Henry Rollins: While You Were at Coachella, I Was Stuck Behind Clinton's Motorcade
Photo by Heidi May
I like the Coachella Festival. For two weekends a year, it drains Los Angeles of a few cars, shortens lines in stores and teaches thousands of young people that dehydration is no joke.
The idea of the festival is pretty insane. Drive hours into a very hot part of California and spend three days trying to avoid having your skin destroyed by the sun as you enjoy some of the most popular bands of your lifetime. Looking at many of the photos from the festival, it seems that it’s as much a mecca for fashion and photo ops as it is for anything else. I guess that’s part of the “you can take people out of L.A. ...” thing.
In a far more low-tech, this-might-go-south-fast setting, for two straight years, I went to Mali and made my way to Timbuktu for the Desert Music Festival and got some meaningful lessons in how mighty our species isn’t.
In the Sahara Desert, the sun is a predator and all living things are its prey. By noon, it’s above 100 degrees. If you’re smart, you’ll be cowering underneath something to block the sun. I spent the hours of the sun’s most lethal glare underneath a slab of camel skin.
If you must leave such shelter, it’s best not to have a single square inch of your skin exposed, lest the sun’s rays find it. I noticed the local Tuareg men were almost completely covered in multiple layers of cloth, their heads wrapped like cool mummies. There was no mercy for their camels, who, fully exposed, just toughed it out yet seemed indifferent.
By the second day, I had met a fair portion of the few thousand adventurous Malian jam-session enthusiasts. We found camaraderie in the beautiful and deadly environment we were in.
There is no way you can do a weekend at Coachella and return to the city and not have learned something about yourself. Both times, after I got back from the Desert Festival to the Radisson Blu in Bamako (the same hotel where armed attackers killed 19 last November), I was a wiser person.
Music festivals are the right thing to do. May they never end.
While the young and photogenic were at Coachella, I was in L.A. On the festival’s first Saturday, I was driving west on Hollywood Boulevard, about to make a right onto Laurel Canyon, when a mob of red and blue lights materialized seemingly out of nowhere.
It was a large motorcade. Police motorcycles cut off my access to Laurel and allowed the SUVs and other vehicles to haul ass past. One SUV had its windows down and in each passenger-side seat was a man with what looked like an AR15. Whoever it was had some serious backup.
Of course, as this straight-out-of-a-movie entourage tried to power by, it went right into the almost perpetual snail’s pace of the single lane. It was funny to see all those lights and firepower have to slow down to jogging speed. People driving the other direction were laughing. They ran the red light at the Canyon Market and I lost them.
I found out later that it was Secretary Clinton, apparently on her way to a fundraiser being put on by George Clooney. A day later, Mr. Clooney described the amount of money he had raised for Ms. Clinton’s campaign as “obscene.”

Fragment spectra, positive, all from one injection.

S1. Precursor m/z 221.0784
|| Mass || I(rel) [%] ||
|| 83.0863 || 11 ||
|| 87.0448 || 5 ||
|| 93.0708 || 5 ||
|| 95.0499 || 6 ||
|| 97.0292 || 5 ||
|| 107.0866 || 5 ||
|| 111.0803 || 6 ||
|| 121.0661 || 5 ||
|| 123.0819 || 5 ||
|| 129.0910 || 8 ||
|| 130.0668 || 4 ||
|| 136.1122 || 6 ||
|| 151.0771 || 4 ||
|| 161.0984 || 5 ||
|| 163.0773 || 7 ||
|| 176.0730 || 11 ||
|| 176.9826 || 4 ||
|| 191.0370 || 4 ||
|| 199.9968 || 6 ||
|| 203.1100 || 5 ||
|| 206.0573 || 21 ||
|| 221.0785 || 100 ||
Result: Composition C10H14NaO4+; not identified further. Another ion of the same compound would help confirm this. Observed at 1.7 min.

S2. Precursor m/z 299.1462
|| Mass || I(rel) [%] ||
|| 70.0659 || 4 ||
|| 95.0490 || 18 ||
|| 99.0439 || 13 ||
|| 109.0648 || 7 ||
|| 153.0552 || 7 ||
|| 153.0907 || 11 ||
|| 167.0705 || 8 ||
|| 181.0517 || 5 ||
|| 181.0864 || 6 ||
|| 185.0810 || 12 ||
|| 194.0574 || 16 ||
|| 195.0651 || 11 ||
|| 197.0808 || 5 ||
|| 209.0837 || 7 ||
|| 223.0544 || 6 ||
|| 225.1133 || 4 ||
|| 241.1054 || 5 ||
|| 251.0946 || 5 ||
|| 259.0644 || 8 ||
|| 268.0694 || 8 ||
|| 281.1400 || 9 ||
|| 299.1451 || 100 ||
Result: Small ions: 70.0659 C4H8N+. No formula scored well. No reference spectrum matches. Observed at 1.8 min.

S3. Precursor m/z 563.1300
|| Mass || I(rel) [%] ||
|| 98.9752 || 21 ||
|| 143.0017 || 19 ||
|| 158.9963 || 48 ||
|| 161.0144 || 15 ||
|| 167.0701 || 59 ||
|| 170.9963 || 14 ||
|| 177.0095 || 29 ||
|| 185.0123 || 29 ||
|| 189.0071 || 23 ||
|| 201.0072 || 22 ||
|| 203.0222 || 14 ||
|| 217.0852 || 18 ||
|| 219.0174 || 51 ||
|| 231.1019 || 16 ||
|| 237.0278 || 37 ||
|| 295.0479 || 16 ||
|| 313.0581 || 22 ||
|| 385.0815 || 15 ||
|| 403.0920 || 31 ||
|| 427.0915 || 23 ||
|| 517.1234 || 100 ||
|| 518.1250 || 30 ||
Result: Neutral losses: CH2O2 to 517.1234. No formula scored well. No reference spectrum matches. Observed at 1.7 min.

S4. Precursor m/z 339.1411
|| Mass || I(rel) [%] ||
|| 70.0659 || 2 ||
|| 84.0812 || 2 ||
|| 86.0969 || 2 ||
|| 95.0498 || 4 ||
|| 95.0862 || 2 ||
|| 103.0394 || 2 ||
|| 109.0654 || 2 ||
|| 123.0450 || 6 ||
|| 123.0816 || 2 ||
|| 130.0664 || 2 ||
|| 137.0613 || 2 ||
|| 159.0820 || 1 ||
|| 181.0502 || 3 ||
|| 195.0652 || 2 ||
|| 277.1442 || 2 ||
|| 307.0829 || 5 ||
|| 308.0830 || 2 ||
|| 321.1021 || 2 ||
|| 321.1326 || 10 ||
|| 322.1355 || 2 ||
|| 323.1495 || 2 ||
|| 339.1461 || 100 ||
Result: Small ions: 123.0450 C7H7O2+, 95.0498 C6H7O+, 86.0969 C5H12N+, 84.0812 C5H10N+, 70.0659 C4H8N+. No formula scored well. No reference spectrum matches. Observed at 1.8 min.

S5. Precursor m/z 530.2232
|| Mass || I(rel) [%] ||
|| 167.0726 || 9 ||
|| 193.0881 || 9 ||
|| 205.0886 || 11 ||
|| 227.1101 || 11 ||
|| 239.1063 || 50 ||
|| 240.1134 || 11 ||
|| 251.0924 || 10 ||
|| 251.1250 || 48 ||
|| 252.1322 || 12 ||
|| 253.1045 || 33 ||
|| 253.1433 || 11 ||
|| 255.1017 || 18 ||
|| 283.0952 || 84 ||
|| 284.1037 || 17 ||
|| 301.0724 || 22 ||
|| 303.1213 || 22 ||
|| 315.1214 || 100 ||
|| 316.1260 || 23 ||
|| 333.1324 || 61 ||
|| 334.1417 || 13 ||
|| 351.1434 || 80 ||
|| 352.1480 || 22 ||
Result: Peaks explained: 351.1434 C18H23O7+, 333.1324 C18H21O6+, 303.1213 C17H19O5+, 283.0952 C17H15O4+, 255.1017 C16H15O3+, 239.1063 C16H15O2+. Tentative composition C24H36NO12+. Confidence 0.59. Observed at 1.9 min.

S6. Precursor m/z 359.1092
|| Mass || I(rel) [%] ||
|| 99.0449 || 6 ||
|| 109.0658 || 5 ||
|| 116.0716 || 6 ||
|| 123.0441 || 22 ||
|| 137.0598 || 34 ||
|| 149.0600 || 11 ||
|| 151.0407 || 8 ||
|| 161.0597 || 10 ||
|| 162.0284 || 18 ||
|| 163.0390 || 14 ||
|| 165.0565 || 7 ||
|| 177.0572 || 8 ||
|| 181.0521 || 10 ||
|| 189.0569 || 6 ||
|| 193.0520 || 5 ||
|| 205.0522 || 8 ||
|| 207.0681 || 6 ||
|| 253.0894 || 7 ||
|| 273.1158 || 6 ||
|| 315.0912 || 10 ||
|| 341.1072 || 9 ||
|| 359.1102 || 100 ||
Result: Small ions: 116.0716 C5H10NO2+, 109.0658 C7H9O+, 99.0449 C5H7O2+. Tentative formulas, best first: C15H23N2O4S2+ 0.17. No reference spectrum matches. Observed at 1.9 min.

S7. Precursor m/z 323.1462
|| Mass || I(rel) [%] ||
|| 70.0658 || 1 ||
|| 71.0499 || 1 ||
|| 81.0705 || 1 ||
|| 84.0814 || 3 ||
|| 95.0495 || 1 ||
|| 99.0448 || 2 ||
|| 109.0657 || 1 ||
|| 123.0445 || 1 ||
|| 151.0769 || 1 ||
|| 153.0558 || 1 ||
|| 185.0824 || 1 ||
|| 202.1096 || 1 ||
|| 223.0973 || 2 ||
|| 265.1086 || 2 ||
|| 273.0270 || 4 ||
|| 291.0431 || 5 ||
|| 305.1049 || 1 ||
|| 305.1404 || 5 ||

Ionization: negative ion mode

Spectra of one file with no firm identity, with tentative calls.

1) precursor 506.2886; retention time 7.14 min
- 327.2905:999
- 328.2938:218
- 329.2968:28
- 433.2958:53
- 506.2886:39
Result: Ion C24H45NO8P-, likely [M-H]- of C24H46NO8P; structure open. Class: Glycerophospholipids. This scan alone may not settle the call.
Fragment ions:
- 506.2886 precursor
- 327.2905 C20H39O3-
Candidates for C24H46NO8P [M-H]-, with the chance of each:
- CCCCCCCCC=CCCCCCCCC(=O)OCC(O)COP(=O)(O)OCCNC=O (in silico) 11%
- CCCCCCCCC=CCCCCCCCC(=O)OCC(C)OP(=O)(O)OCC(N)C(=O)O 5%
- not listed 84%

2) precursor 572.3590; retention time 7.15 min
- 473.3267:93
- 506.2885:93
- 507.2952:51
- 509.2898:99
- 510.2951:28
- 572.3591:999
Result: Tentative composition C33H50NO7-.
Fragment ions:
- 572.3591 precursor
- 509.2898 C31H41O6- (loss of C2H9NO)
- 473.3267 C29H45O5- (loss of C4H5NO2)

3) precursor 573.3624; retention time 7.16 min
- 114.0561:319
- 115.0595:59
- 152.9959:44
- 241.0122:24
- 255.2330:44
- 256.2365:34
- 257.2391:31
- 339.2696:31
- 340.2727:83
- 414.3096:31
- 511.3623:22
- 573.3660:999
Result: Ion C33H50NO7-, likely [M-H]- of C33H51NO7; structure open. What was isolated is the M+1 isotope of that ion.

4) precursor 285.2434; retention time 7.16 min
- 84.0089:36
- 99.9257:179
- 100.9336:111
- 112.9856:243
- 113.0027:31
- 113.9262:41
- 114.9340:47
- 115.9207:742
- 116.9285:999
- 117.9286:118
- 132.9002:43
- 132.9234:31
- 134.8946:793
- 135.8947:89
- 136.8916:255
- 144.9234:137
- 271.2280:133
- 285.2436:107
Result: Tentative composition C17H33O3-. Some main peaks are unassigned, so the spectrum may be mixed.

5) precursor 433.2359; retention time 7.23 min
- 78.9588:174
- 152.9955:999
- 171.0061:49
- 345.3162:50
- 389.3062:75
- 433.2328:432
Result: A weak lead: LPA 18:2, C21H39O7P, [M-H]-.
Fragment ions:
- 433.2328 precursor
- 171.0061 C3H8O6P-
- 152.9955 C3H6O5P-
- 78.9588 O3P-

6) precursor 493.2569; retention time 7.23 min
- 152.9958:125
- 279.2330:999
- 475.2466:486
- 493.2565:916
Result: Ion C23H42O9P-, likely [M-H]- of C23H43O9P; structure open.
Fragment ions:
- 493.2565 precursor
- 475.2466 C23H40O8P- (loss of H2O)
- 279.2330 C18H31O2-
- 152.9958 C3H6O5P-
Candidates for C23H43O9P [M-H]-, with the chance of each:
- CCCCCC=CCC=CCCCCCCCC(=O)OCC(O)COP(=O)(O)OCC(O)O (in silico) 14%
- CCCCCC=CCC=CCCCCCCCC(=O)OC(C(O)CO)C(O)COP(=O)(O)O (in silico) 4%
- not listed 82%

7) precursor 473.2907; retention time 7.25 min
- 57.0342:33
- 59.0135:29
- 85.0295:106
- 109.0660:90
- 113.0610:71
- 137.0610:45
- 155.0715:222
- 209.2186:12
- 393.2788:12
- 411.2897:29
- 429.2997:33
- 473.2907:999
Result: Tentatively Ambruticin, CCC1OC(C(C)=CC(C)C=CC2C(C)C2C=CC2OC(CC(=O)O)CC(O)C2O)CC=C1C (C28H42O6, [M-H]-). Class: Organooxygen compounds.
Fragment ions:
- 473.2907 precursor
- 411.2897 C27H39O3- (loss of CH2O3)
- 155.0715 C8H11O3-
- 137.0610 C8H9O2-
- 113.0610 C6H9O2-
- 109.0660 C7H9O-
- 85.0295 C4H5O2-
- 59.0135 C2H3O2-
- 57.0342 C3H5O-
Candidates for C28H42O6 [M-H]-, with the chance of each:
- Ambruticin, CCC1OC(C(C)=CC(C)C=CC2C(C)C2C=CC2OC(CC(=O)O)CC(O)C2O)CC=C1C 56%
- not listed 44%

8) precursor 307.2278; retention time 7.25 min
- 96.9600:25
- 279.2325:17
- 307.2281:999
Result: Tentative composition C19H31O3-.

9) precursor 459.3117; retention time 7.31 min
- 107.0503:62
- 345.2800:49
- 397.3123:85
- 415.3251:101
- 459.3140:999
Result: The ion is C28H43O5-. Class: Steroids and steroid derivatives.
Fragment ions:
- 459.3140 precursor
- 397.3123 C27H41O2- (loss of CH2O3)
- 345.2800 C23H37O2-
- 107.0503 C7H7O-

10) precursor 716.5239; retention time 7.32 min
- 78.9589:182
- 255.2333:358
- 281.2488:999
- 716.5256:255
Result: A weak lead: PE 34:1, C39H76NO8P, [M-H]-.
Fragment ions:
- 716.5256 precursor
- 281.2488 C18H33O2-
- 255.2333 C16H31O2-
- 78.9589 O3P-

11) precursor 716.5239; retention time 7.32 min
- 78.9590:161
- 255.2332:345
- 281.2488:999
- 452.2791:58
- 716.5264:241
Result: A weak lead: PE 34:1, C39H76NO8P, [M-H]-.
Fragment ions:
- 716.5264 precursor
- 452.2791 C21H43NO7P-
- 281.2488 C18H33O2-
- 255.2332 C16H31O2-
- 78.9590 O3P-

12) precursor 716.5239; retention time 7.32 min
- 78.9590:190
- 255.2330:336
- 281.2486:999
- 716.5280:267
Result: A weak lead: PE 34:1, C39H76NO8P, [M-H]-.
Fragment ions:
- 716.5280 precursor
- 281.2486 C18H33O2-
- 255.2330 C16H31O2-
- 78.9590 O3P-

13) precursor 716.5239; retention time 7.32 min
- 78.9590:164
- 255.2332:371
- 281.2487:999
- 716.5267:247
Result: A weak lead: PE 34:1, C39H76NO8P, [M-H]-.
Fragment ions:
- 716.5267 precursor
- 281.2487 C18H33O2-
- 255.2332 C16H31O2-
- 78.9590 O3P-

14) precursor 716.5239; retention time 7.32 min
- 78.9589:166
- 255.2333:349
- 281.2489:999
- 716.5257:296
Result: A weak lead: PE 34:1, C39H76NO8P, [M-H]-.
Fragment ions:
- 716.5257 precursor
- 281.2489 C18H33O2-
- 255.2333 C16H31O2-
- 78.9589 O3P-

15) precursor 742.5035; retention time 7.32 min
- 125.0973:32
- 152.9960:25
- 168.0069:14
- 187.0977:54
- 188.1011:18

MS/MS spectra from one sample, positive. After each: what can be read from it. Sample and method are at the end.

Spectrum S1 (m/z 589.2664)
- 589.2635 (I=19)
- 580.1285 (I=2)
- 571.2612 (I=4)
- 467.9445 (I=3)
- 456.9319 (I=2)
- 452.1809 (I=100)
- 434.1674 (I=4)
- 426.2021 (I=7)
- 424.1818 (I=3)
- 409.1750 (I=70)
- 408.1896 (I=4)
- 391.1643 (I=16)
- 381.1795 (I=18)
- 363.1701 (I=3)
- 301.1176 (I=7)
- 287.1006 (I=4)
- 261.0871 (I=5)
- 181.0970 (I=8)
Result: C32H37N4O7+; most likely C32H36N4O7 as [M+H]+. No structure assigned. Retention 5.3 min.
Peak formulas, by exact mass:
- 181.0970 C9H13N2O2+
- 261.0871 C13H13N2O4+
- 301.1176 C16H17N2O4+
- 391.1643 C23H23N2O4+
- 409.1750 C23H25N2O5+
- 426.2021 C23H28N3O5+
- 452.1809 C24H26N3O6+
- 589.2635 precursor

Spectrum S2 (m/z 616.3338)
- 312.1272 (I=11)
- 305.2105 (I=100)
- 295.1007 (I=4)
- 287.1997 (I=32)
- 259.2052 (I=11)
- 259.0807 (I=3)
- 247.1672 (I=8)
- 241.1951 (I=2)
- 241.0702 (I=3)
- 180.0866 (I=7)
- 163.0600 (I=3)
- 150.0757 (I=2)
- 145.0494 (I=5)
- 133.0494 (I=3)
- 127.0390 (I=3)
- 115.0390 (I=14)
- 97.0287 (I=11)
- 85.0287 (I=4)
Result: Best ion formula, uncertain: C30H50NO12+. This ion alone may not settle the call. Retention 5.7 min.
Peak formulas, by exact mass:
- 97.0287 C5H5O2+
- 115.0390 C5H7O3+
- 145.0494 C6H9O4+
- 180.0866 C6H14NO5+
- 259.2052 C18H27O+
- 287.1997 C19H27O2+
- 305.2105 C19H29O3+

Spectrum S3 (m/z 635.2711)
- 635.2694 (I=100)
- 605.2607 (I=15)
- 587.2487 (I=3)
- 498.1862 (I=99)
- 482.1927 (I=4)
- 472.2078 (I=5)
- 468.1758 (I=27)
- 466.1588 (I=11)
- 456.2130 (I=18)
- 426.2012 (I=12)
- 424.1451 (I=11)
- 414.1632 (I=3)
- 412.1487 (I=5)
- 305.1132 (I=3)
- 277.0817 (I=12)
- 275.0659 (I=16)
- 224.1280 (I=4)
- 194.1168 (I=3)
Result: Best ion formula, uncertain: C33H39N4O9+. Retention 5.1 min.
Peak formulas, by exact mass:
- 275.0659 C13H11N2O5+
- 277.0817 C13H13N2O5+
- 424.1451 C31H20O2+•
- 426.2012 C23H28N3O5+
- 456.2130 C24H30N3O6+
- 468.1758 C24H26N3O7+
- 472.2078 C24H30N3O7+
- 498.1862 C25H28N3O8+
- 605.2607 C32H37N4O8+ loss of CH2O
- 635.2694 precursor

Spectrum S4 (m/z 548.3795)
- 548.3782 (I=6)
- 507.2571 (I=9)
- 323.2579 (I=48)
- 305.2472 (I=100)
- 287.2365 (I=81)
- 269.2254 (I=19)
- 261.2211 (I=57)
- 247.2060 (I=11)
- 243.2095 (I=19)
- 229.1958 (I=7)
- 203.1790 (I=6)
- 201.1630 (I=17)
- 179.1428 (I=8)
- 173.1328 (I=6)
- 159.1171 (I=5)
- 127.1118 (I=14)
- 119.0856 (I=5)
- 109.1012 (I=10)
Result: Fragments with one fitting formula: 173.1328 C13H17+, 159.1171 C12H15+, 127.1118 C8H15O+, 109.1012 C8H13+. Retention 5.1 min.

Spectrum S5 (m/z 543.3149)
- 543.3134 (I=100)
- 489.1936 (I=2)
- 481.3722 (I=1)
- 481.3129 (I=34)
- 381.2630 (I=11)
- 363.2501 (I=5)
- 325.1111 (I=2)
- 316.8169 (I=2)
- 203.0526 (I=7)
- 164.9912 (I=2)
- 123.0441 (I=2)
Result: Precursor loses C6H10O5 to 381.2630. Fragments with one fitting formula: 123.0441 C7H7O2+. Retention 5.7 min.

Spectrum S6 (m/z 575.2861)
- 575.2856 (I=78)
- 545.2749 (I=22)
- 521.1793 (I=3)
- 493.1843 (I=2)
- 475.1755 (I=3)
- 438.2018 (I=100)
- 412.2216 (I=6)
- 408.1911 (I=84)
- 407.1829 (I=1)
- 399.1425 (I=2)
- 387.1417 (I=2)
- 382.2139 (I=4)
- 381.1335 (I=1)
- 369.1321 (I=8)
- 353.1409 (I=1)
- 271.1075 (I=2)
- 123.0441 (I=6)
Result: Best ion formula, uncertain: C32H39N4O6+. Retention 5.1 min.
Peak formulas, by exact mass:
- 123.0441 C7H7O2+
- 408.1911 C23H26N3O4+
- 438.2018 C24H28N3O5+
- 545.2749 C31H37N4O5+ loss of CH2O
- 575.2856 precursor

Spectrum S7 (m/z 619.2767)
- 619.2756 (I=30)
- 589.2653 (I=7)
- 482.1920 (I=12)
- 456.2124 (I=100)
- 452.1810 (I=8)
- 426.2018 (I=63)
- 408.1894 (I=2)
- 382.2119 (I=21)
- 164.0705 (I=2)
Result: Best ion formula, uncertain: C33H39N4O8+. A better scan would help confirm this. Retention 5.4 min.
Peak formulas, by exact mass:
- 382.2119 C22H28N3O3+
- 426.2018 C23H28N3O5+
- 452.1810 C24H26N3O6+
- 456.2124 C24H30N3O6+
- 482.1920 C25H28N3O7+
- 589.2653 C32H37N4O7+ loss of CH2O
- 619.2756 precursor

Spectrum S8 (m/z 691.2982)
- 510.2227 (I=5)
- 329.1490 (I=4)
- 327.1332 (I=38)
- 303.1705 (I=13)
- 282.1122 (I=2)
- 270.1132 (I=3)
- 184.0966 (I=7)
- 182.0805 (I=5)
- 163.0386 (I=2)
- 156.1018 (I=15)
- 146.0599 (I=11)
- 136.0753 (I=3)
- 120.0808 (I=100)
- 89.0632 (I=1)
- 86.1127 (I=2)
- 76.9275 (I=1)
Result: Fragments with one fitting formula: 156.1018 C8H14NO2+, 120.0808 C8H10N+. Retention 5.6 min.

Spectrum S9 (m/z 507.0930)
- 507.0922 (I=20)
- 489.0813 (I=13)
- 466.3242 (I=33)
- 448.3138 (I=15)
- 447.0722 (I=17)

Too bad the presidential hopeful can’t reimburse we the taxpayers, who no doubt paid a hefty sum for that particular joyride. Grim as it looked, it wasn’t cheap.
Several minutes later, I was in a coffee place, notebook out, tunes on, inhaling the odor of a homeless gentleman who smelled as if he had come into contact with several cans of bug spray. The effect was odd and overwhelming. As I sat there, getting off on the fumes, I thought about how much money is spent on things like driving a politician to someone’s house for dinner.
The tail has been wagging the dog for a long time. I think the dog is us and now, the tail wags everything else, too — truth, information, how it gets disseminated and how we get it. This election cycle has been thousands of hours of viewing, with none of the candidates rolling out their plans in any great detail. One of them will get it, but so far it’s been a lot of semi-hollow talk.
I look forward to any of these candidates tossing their scripts and digging in on the big issues, which are all incredibly complex. Shouting won’t help.
I listen to everyone’s speeches whenever I can. I want to hear what they have to say. I am amazed at how low-calorie all of them are, even from the candidates I like. They all resemble Ms. Clinton’s motorcade — just a visual, no substance. Opaque promise, accusation, insult. I am de-energized by it all.
We, the American people, are to blame. We let the standards dip, and they really have. Journalists like Walter Cronkite would be disgusted at what’s currently passing for election cycle coverage.
Why does a campaign need “obscene” amounts of money, raised by A-list actors, the agenda-driven uber-wealthy and the thinnest air–breathing elite? Why does a candidate seek to outspend another thinking that it’s the money that wins and not the intellectual content the candidate seeks to espouse? Because it often is indeed the money spent that makes the difference in a political system that seems more concerned with corporations than citizens.
I know this happens in all elections. But has it ever been to this degree? I think we have allowed this vital function of government to become about almost everything but ideas.
What does it cost to get Ms. Clinton to Mr. Clooney’s house? You’re not making that much money this year. Obscene.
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